A government-backed report released Tuesday blamed Belgian authorities and the ruling elite for collaborating with the Nazi persecution of Jews during World War II.
Although Prime Minister Guy Verhofstadt has already recognized the level of collaboration, the report was the first time it had been presented in such detail.
“The Belgian authorities cooperated with the racial anti-Jewish policies during the occupation,” and acted in a way “unworthy for a democracy,” said the study.
The report documents how an influx of Jewish refugees from Germany in the 1930s combined with a turn to the political right because of an economic crisis created an unsavory mix where anti-Semitism and right-wing extremism could rise.
Parliamentarians and Jewish representatives sat in silence as chief researcher Rudi Van Doorslaer read the conclusions of the report, “Submissive Belgium,” for 50 minutes in the Senate.
“It presents a mirror of ourselves,” said Senate chairwoman Anne-Marie Lizin, who condemned the “cowardliness of our administration” during the 1940-1944 occupation.
Some 50,000 Jews lived in Belgium in the 1930s and about half were exterminated in the Holocaust.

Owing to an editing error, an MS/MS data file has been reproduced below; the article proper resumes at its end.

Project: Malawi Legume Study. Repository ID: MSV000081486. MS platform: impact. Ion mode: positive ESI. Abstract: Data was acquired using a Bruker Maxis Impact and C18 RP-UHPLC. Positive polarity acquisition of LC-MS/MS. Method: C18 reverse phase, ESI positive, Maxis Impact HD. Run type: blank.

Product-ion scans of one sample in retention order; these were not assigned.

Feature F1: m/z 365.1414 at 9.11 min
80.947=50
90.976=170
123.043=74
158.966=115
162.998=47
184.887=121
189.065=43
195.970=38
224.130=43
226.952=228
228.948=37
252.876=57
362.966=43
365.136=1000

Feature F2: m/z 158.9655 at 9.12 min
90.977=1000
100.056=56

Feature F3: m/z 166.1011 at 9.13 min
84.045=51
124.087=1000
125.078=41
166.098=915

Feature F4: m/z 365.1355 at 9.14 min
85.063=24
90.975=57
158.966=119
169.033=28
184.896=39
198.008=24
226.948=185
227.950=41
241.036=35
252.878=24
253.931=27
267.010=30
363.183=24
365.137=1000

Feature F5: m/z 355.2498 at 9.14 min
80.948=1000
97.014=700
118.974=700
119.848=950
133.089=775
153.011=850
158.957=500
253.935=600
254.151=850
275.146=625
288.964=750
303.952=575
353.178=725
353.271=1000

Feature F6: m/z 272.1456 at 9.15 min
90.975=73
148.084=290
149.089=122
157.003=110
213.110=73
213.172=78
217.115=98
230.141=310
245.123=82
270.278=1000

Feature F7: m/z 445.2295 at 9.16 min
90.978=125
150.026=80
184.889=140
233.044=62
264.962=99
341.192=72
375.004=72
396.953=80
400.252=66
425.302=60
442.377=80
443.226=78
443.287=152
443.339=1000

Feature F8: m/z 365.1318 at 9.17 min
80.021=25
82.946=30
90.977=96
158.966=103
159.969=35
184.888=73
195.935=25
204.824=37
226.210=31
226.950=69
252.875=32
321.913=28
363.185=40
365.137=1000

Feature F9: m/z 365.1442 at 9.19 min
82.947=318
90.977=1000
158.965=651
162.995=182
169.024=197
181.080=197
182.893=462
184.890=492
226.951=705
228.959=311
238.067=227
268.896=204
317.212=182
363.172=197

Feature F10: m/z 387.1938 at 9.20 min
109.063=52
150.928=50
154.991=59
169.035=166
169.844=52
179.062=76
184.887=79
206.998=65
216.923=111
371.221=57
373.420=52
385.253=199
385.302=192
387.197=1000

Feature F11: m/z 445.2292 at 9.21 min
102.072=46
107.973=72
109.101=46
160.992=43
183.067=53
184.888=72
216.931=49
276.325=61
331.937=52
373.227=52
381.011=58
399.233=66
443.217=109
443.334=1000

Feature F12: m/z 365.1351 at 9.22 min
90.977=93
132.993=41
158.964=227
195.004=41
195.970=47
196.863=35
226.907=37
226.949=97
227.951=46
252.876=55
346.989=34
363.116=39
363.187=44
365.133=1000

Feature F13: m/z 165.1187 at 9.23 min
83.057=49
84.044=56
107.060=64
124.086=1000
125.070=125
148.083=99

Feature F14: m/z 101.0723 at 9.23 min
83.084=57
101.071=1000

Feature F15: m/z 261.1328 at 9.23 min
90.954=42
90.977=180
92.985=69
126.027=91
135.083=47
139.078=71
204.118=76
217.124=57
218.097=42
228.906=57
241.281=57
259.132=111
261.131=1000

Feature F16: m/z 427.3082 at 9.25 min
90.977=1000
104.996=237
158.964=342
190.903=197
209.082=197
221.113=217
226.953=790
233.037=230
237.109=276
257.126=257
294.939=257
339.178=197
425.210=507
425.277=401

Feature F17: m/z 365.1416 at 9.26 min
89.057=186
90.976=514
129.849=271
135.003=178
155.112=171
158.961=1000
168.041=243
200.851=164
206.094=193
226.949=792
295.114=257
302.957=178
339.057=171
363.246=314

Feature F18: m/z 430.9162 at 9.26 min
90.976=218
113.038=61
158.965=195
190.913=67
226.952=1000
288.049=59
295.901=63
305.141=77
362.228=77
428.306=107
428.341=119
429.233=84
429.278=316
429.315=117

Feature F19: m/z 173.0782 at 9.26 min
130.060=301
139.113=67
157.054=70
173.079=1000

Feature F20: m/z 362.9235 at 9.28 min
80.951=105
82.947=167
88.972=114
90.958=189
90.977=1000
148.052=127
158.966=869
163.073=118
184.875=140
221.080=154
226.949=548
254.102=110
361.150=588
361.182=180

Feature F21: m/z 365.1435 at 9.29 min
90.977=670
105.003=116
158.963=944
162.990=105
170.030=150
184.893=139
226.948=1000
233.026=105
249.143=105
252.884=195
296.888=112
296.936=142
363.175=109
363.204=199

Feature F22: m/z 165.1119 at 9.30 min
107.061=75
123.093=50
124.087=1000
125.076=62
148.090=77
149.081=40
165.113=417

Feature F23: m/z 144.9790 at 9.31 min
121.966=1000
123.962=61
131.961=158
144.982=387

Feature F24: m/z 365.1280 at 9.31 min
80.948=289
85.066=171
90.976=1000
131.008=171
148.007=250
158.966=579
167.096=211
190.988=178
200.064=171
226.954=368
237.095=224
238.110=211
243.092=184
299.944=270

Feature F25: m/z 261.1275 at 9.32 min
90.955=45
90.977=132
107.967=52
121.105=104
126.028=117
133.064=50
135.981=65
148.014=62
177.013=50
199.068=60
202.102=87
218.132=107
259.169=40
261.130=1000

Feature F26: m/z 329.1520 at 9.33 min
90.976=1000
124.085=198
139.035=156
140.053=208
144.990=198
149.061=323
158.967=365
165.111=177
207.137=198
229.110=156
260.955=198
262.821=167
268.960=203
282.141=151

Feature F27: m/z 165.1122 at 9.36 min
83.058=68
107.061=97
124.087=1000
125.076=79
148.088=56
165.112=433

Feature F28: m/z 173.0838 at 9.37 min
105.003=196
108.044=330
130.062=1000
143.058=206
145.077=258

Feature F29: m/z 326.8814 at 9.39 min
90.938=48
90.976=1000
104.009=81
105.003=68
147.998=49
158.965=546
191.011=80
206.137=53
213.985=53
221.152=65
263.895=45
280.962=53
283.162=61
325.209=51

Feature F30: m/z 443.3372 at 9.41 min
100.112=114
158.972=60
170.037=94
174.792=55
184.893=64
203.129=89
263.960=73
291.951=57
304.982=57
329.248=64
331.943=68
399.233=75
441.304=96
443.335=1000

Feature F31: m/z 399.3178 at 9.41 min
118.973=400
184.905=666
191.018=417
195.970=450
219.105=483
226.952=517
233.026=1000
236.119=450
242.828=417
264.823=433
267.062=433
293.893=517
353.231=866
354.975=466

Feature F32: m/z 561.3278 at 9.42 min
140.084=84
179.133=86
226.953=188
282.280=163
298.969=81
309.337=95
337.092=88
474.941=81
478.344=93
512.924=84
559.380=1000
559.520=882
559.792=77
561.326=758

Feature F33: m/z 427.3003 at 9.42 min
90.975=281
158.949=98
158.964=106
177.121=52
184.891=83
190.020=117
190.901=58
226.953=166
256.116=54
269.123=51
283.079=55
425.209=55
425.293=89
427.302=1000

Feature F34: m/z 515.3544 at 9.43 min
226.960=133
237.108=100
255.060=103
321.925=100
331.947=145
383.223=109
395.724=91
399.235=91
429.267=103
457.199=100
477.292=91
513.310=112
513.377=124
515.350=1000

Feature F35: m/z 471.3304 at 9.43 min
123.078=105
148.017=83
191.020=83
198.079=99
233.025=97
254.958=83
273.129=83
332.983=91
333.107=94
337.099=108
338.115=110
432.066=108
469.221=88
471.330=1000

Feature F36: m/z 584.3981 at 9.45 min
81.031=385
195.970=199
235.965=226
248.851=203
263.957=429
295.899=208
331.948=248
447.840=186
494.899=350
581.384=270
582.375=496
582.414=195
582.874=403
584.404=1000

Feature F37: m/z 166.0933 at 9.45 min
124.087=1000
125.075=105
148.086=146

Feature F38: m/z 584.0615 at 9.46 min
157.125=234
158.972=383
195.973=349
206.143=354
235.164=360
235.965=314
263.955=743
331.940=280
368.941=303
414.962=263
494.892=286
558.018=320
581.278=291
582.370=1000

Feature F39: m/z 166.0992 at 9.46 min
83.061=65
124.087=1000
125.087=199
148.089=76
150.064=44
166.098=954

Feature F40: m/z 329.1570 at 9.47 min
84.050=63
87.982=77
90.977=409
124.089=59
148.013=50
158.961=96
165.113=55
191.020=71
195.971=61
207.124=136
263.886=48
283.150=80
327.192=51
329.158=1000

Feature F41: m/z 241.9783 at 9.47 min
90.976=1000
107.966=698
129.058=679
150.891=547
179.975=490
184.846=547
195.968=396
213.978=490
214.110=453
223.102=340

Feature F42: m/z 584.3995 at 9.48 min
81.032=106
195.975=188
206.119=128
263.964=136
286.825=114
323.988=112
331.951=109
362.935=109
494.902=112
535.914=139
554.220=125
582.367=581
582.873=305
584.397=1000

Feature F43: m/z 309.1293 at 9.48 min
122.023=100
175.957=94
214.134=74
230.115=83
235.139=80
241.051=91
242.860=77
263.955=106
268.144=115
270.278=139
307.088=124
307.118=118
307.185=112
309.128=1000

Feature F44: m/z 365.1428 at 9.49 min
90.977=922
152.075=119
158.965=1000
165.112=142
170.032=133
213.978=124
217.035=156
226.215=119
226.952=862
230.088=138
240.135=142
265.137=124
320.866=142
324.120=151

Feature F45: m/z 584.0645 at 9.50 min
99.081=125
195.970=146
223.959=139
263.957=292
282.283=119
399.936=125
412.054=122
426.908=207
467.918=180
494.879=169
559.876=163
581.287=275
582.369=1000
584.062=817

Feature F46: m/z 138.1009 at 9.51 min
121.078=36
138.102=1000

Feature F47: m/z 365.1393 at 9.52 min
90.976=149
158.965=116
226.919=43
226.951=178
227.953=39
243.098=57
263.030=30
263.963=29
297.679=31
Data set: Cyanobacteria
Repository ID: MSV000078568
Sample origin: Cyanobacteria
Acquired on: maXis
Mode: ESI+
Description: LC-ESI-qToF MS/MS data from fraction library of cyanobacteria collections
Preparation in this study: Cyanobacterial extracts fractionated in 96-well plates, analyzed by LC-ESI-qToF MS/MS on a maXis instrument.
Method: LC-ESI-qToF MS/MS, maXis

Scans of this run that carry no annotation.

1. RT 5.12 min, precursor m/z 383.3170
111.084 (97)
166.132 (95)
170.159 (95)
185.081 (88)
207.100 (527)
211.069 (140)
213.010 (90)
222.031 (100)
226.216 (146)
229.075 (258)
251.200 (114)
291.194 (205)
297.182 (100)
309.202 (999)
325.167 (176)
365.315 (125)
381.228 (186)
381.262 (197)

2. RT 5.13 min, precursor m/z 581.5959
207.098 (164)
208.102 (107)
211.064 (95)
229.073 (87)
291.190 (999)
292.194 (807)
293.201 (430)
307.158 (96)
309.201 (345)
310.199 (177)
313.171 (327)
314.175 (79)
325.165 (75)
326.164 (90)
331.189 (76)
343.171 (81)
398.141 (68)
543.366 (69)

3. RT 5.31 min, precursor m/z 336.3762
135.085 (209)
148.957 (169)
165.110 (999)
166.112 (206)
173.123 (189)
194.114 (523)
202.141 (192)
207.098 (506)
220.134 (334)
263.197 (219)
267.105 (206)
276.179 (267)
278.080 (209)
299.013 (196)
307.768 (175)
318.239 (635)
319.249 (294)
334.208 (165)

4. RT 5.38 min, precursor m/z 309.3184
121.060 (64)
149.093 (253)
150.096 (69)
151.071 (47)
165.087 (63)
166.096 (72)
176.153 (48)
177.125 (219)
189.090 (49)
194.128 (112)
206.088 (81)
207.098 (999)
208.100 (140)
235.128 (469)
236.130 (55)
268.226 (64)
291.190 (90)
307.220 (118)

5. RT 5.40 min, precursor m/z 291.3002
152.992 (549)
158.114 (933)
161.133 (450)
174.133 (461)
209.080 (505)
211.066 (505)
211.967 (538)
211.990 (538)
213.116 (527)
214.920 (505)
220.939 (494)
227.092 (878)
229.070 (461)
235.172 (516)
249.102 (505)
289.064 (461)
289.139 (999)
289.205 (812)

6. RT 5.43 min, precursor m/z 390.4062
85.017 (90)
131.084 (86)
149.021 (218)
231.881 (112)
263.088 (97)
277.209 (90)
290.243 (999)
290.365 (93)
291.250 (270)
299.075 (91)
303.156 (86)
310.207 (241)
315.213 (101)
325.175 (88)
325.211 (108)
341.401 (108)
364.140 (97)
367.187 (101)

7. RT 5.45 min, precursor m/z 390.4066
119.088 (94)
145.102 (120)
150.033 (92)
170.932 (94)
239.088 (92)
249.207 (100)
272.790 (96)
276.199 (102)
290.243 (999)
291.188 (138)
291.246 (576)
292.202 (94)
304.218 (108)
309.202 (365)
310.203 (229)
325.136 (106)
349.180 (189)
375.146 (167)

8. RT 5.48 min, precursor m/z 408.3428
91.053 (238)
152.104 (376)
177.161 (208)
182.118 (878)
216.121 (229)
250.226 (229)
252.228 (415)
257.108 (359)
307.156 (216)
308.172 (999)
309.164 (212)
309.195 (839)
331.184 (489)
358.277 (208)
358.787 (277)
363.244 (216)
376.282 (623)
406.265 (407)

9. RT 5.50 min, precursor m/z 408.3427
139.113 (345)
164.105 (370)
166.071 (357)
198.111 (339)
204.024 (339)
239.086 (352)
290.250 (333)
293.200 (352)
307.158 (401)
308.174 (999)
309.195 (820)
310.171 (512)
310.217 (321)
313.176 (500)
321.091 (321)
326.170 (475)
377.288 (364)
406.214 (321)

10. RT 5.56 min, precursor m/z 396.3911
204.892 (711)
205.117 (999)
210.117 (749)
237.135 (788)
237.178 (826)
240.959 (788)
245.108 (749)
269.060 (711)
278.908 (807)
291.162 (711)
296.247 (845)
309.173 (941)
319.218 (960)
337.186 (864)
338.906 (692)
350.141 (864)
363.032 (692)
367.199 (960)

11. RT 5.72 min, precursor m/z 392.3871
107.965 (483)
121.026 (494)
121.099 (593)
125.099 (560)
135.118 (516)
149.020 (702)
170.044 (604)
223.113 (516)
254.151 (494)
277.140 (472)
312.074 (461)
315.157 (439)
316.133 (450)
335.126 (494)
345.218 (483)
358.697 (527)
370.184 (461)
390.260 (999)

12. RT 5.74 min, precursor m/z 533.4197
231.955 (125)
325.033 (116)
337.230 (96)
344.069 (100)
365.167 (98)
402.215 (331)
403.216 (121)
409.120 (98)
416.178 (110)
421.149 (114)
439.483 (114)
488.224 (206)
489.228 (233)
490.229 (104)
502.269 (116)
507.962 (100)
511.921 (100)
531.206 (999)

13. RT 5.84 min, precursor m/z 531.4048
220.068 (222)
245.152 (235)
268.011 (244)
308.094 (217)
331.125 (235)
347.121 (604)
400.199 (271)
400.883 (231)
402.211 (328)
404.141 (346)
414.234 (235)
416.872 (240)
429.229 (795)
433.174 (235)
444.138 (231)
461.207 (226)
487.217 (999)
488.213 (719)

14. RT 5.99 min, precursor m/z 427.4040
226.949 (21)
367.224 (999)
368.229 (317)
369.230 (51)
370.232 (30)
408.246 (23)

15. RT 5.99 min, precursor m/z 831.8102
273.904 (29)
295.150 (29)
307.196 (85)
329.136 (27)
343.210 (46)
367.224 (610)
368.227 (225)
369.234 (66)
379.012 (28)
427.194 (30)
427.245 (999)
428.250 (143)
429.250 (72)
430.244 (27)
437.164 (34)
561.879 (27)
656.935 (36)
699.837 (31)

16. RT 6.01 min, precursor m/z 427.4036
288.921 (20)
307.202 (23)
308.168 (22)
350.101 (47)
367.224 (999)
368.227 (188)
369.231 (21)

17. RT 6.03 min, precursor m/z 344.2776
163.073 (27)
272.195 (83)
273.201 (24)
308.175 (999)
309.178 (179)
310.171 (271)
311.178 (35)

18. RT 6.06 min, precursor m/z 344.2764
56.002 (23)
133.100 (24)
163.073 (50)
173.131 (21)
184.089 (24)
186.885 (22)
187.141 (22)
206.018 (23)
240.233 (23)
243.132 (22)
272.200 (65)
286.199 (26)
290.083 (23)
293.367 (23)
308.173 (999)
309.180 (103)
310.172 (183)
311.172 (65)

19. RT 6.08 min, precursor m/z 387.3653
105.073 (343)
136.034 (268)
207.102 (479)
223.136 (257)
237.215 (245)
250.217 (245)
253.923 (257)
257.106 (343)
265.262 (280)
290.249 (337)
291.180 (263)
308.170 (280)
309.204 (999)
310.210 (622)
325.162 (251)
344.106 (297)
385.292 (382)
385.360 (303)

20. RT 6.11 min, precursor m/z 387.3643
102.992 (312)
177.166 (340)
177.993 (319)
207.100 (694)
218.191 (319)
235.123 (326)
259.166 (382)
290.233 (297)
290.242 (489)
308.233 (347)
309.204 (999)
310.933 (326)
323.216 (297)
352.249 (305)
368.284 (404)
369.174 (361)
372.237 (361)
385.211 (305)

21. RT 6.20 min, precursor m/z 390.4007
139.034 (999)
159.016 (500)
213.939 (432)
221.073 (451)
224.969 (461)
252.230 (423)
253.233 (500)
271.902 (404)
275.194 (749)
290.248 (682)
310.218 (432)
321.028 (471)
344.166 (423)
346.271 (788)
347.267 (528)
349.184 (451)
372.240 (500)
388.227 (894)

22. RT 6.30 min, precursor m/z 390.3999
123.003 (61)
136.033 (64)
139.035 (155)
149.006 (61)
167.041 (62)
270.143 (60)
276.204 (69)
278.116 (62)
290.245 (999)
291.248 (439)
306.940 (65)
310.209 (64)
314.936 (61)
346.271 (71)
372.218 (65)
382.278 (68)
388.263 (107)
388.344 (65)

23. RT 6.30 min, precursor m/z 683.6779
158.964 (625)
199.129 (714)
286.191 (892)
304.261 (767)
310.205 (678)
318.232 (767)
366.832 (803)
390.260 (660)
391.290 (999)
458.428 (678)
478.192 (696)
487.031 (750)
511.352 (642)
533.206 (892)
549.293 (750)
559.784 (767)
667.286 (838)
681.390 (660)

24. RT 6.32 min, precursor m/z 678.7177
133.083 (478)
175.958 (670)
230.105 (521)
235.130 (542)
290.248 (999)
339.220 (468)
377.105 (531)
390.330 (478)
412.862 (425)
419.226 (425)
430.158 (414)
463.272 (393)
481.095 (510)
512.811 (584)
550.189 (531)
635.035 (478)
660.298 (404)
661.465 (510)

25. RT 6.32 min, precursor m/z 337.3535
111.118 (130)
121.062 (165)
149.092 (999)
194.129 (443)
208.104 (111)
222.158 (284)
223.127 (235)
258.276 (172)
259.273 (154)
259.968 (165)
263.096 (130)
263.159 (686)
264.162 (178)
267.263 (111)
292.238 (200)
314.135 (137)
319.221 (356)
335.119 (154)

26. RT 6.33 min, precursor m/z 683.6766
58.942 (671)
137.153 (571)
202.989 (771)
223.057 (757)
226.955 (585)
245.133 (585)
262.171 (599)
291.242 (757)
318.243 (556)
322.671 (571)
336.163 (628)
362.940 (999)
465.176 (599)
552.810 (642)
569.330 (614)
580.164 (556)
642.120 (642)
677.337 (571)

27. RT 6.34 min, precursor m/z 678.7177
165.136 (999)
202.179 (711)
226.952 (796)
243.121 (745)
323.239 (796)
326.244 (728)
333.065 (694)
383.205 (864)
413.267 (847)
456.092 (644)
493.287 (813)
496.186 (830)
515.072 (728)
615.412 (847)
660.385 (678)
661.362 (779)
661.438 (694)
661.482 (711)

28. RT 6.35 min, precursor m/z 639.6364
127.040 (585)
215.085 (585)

After the Nazi invasion in May 1940, the Belgian government fled to Britain, but issued instructions authorizing civil servants who stayed to work with the Nazis to keep services running and prevent the economic breakdown that occurred during the German occupation in WWI. In many cases, that deteriorated into collaboration with the persecution of Jews.
From yellow stars to concentration camps
At first Jewish citizens had to be registered, then they were obliged to wear yellow stars, then schools and hospitals were segregated. Raids soon rounded up Jews in Belgian cities and they were deported to Nazi concentration camps. Although some cities refused to help, others continued helping with the deportations that sent thousands to their deaths.
Even the government in exile in London, “never let it be known that policies had to be adapted and that the behavior of leading civil servants and magistrates was unconstitutional and democratically reprehensible,” the study said.
After the war, many cases were considered too delicate to handle by military courts and “every responsibility of the Belgian authorities in the persecution and deportation of Jews was rejected,” the study said.
Early reaction is positive
The first reactions to the 1,116-page report were positive. “This report is fundamental and it is a victory for enlightened democracy,” said Philippe Markiewicz, the president of the Coordination Committee of Belgian Jewish Organizations.
Markiewicz said that despite the negative impact of the report, there were many Belgians who risked their lives to save Jews. “You also have to see that there were some administrations which had a remarkable attitude and rescued Jews,” he said.